Music of Corsica

From Wikipedia, the free encyclopedia
Jump to: navigation, search
Music of France
Styles gregorian - classical - opera - folk - chanson - nouvelle chanson - cancan - musette - cabaret - popular - yéyé - pop - jazz - rock - hip hop - house - electronic - celtic
Awards Victoires de la Musique - Prix Constantin - NRJ Music Awards
Charts SNEP
Festivals Aix-en-Provence - Bourges - Eurockéennes - Francofolies - Hellfest - Interceltique - Rock en Seine - Vieilles Charrues
National anthem "La Marseillaise"
Regional music
Auvergne - Aquitaine - Brittany - Burgundy - Corsica - Gascony - Limousin
Overseas music
French Polynesia and Tahiti - Guadeloupe - Guiana - Martinique - New Caledonia - Réunion

Outside France the island of Corsica is perhaps best known musically for its polyphonic choral tradition. The rebirth of this genre was linked with the rise of Corsican nationalism in the 1970s. The anthem of Corsica is "Dio vi Salvi Regina".

Barbara Furtuna performing at Warszawa Cross Culture Festival in September 2011.

Every June, Calvi is home to an International Jazz Festival and in September there are the annual Rencontres de Chants Polyphoniques.

Folk music[edit]


There are two dances of ancient origin found in Corsica: the caracolu, a women's funeral dance, and the moresca, illustrating the struggle between Moors and Christians. These days, they're not danced anymore. Traditional dances like the quatriglia (quadrille) or the scuttiscia (Scottish) have known some kind of revival over the last twenty years, groups like Diana di L'alba and Dopu Cena recorded the music and the associations Tutti in Piazza and Ochju à Ochju animate dance nights and teach as well. The granitula, a spiral procession, is still performed by the confraternities on Good Friday.

Monophonic song[edit]

The oldest vocal forms include voceri (sing. voceru) laments for the dead usually improvised by women; bandits' laments; laments for animals; lullabies; songs of departure; tribbiere (sing. tribbiera) or threshing songs); songs of mule-drivers; chjam' è rispondi (‘call and response’, a contest in improvised poetry); the currente (e.g. greeting guests; these have a distinctive fiddle accompaniment) and the cuntrastu (an exchange between a young man and woman).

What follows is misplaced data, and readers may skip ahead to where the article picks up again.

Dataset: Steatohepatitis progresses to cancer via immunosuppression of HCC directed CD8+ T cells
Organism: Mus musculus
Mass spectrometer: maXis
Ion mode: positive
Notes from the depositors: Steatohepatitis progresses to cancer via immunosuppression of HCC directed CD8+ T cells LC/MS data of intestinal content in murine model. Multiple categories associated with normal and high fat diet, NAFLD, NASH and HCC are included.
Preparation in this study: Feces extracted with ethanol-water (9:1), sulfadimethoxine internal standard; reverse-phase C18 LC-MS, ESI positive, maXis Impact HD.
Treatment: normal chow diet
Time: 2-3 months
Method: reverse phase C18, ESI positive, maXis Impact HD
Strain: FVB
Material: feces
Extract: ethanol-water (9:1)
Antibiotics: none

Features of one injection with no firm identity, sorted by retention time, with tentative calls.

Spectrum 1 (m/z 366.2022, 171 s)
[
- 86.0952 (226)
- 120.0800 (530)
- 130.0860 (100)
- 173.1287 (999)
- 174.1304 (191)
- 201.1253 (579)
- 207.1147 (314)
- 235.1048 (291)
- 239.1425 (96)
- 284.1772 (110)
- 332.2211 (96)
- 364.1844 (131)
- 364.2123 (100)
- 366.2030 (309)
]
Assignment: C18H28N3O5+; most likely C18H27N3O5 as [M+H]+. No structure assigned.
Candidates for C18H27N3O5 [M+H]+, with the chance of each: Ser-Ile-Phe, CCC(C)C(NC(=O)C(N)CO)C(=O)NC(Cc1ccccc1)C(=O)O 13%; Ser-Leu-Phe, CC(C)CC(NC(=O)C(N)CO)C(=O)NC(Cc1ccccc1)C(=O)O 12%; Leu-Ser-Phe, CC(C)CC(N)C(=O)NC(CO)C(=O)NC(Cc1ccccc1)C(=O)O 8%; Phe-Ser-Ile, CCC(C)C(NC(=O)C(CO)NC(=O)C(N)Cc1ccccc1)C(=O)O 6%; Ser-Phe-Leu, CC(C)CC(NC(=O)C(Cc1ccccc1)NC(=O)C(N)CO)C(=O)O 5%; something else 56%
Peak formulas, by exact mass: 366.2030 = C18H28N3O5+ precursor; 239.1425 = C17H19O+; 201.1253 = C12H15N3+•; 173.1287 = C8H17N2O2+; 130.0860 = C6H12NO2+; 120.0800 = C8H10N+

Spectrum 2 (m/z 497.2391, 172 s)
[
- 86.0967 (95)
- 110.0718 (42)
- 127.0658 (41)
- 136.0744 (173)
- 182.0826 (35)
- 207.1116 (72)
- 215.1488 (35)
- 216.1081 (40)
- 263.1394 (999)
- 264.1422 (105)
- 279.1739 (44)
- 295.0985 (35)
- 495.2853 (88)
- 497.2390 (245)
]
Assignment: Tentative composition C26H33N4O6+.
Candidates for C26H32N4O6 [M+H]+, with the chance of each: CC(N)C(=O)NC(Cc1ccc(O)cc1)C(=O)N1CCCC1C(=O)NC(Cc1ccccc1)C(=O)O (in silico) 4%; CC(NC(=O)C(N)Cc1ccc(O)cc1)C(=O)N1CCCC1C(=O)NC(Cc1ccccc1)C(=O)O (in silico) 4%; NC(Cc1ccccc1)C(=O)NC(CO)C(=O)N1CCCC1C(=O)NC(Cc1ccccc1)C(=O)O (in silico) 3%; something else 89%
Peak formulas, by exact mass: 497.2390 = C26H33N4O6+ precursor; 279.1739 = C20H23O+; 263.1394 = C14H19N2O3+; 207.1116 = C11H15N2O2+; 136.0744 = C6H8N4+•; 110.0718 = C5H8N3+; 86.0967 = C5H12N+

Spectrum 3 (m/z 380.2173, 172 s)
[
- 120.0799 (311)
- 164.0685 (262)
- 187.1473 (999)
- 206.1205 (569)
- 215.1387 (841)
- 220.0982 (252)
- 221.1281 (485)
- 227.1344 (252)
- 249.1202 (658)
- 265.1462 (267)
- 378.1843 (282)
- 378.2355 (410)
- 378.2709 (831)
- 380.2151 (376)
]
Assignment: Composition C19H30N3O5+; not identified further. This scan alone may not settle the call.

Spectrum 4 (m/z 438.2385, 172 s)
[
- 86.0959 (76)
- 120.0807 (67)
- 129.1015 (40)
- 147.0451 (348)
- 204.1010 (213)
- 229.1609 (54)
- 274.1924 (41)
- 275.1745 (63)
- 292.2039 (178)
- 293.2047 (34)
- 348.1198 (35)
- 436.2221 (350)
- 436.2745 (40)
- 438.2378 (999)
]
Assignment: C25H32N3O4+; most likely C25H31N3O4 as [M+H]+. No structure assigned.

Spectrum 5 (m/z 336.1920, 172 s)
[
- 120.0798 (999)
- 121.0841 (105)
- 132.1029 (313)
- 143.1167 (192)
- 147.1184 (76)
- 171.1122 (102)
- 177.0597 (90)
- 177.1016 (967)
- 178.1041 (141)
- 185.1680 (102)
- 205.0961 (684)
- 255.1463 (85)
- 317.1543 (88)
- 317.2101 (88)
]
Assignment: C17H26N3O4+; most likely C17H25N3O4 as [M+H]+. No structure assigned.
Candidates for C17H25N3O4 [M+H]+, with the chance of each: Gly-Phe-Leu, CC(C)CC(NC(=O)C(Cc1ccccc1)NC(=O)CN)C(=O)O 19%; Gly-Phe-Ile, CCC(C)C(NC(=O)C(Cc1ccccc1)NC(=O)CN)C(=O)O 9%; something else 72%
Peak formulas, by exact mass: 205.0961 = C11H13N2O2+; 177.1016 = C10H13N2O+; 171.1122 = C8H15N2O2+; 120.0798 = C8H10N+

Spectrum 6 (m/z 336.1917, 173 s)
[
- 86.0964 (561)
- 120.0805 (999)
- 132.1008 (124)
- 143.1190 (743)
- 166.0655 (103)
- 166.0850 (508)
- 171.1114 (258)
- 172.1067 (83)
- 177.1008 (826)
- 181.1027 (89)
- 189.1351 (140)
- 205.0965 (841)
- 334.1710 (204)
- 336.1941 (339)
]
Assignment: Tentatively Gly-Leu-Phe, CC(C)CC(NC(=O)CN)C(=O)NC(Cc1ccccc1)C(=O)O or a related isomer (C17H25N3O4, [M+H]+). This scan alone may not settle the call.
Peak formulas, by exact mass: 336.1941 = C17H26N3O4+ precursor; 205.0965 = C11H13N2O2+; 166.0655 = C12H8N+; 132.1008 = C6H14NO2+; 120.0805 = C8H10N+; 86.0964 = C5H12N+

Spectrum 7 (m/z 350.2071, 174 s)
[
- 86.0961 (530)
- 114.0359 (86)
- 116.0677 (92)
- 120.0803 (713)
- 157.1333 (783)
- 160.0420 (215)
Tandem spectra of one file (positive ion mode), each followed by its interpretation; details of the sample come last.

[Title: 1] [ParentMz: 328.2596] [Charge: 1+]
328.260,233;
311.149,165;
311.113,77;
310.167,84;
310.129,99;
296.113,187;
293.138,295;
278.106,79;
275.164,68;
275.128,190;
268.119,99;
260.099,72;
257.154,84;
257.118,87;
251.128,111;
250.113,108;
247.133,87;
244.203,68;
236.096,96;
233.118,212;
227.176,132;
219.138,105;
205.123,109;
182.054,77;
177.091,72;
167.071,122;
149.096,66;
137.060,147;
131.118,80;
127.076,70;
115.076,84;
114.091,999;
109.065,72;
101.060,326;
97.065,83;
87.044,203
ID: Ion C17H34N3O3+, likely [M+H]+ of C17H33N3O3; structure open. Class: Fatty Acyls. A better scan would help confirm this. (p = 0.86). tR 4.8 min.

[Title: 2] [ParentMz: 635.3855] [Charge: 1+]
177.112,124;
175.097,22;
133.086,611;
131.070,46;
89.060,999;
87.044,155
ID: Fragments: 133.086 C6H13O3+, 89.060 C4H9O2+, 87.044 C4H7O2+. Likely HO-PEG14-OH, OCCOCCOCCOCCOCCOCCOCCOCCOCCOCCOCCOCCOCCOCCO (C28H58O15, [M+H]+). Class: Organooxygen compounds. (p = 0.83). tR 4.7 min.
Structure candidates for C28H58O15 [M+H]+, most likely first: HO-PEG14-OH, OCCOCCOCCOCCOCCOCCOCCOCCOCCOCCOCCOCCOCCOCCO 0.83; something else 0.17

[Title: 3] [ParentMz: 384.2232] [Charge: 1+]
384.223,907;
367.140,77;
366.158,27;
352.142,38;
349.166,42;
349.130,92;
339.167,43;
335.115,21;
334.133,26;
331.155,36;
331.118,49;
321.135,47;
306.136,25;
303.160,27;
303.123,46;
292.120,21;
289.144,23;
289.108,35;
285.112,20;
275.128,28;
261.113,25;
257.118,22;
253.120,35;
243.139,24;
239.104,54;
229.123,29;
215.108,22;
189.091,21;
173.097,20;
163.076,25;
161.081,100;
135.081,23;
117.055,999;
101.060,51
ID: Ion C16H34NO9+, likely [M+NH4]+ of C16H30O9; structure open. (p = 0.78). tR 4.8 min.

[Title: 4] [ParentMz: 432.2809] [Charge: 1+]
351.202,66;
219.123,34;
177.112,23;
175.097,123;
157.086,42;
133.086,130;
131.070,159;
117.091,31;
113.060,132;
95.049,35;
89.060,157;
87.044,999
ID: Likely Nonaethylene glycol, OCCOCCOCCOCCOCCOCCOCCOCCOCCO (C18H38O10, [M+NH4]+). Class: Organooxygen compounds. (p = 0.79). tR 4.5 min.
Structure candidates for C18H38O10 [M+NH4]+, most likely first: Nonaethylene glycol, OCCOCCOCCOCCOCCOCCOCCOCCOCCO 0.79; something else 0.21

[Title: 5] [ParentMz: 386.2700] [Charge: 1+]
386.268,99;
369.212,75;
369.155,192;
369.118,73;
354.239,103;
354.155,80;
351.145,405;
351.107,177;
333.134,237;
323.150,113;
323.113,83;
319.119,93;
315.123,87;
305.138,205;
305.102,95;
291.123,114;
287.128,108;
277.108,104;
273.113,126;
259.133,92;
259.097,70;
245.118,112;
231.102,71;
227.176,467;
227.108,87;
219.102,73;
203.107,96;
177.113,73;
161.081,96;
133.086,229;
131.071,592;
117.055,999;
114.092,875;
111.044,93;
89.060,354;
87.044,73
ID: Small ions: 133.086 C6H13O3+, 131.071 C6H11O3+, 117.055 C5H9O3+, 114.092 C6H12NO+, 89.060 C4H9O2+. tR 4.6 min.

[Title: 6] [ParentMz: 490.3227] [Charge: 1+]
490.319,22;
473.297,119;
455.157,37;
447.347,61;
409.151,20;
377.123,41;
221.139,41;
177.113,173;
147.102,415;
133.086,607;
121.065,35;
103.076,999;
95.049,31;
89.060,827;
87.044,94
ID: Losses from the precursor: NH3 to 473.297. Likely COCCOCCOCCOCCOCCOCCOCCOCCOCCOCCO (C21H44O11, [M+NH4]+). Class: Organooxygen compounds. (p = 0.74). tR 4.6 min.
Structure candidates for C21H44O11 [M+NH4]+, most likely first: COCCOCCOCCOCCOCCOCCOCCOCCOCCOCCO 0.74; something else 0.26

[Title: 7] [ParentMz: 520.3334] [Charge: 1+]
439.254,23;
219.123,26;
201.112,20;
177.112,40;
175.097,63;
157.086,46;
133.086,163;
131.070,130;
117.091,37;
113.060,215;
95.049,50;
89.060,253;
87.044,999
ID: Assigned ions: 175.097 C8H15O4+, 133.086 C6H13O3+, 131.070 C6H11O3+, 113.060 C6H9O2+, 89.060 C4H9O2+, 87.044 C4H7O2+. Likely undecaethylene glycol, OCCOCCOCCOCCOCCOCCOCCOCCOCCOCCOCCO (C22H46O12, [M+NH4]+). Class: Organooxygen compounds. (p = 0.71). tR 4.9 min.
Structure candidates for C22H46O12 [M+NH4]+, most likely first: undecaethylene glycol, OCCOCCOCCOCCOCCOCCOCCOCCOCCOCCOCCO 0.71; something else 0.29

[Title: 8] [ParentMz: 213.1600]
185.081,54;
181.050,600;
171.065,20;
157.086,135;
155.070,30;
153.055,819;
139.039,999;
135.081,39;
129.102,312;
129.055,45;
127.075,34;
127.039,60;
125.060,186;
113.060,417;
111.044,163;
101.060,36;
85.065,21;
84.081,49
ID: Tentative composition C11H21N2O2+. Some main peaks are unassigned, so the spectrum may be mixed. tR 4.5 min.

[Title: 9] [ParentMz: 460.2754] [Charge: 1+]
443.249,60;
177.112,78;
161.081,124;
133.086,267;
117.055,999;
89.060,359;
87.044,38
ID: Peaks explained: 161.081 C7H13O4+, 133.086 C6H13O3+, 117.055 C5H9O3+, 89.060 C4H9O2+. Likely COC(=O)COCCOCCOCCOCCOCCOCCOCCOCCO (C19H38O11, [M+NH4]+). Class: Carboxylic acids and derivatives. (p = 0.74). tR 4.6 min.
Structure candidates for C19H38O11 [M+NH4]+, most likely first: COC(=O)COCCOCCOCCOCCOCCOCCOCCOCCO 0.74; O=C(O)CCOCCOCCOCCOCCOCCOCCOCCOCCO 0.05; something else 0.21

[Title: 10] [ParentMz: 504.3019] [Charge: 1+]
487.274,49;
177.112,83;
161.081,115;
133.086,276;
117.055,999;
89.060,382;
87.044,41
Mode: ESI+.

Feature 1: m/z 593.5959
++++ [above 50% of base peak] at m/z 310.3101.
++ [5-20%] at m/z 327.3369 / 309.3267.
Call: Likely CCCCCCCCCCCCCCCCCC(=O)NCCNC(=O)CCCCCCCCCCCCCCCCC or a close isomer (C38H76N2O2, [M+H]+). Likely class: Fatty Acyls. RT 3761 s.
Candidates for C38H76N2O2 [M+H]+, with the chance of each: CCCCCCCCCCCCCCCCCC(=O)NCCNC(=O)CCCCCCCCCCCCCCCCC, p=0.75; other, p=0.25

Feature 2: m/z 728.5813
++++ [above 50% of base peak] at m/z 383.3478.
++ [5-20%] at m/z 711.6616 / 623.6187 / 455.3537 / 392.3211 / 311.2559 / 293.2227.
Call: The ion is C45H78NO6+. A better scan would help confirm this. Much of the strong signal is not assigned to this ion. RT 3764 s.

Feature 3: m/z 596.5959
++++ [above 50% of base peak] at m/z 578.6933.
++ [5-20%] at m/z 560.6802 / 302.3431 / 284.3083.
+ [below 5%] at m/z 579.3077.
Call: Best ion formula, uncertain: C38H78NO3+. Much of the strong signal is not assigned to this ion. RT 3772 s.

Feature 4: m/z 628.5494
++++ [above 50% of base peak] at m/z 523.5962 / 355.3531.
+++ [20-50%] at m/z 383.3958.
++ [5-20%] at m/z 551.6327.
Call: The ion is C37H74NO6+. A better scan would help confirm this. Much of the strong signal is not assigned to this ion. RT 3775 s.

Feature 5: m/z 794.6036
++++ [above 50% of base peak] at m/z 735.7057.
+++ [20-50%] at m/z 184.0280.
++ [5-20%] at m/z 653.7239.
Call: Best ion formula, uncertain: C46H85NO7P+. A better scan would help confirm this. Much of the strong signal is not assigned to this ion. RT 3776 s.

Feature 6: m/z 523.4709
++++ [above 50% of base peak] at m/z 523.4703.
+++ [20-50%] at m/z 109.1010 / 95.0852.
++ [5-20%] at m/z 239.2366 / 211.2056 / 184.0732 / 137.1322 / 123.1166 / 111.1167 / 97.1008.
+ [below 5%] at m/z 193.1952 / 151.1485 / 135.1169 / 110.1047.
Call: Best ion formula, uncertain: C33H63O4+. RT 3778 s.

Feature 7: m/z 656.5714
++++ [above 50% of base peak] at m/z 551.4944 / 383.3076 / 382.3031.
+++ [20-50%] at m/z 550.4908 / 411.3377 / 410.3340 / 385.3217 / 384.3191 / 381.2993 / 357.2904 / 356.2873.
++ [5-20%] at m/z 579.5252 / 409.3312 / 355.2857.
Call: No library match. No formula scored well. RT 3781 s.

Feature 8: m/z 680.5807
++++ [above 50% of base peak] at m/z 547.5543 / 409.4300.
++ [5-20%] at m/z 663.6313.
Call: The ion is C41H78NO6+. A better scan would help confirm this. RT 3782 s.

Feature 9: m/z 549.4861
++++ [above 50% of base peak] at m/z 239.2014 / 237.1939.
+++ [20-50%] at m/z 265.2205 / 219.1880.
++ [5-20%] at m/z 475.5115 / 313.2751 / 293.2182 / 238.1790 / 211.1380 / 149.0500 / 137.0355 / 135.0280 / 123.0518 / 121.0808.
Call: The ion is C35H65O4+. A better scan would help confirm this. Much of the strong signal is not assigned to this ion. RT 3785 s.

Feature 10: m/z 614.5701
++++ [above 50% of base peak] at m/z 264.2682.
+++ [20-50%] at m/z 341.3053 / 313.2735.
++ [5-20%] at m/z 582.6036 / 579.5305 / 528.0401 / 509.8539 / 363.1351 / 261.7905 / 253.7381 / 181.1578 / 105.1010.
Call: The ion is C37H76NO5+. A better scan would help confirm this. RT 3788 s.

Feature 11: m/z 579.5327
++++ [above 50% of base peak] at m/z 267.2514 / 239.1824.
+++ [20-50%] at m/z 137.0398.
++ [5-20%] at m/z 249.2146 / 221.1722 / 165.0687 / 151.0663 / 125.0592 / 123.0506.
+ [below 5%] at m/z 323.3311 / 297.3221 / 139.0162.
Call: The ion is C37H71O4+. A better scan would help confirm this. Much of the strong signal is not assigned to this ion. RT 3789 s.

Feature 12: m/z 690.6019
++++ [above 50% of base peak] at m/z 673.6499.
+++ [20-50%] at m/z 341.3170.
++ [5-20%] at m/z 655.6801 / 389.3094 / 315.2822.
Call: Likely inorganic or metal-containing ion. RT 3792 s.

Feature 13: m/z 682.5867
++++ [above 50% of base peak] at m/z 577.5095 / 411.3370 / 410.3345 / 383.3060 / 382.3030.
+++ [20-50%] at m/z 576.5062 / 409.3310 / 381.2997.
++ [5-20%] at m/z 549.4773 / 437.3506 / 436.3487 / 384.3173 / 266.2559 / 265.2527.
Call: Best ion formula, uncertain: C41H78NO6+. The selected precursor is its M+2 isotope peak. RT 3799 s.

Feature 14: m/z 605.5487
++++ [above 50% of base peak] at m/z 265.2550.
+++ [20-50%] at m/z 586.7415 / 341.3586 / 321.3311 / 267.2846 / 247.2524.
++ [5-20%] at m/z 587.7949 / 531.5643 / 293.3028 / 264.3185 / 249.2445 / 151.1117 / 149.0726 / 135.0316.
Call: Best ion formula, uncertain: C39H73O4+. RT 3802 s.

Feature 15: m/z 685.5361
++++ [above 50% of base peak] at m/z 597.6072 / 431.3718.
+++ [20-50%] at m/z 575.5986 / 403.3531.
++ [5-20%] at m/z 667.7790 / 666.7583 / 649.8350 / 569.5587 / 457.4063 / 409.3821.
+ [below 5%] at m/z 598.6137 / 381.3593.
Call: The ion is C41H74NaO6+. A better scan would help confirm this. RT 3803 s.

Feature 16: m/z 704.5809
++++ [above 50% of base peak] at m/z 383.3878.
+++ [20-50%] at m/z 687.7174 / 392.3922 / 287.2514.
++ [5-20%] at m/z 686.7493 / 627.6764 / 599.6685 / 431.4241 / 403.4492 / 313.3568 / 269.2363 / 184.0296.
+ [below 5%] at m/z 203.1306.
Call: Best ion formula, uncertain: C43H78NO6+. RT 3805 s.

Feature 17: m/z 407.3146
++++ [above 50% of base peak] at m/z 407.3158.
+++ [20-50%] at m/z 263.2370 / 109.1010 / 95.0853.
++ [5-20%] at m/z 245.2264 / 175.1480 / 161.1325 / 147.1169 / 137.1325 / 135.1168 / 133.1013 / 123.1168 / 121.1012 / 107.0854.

Polyphonic song[edit]

Polyphonic songs (pulifunie) in Corsica are a cappella, and can be either spiritual or secular. Hymns, motets, and funereal songs (lamentu) are an example of the former, while the nanna (lullaby) and the paghjella are examples of the latter. Traditionally, 4 to 6-voice improvised polyphony was sung only by men, with the exception of the voceru (sung only by women) and cuntrastu (usually 2-voice) and nanne often sung by women. Brotherhoods of polyphonic singers (cunfraternita) remain, some dating back to the 12th century. Corsica's current tradition of improvised vocal polyphony is more recent, dating to 15th century. It is traced to renaissance practice of falsobordone and the Genoese tradition of Trallalero.

The tradition of Corsican polyphonic singing had nearly become extinct until its revival (riaquistu) in the 1970s. It is now a central part of Corsican national identity, and is sometimes linked with political agitation for autonomy or independence.

Some popular modern groups include the Palatini, A Filetta, Terra, Voce di Corsica, Alte Voce, Barbara Furtuna, Vaghjime, Cinqui So', all-female Donnisulana, Les Nouvelles Polyphonies Corses, Tavagna, Canta u Populu Corsu and I Muvrini. The region of Balagne has emerged as a hot spot for Corsican music, producing groups like U Fiatu Muntese. Some more recent successful groups are

Traditional instruments[edit]

The cetera, a cittern of 4 to 8 double strings that is of Tuscan origin and dates back to the Renaissance, is the most iconic Corsican traditional instrument. Its most prominent exponent is Roland Ferrandi (also a lutenist).

External links[edit]


  • Cantu Nustrale, Ghjermana de Zerbi - Albiana, 2009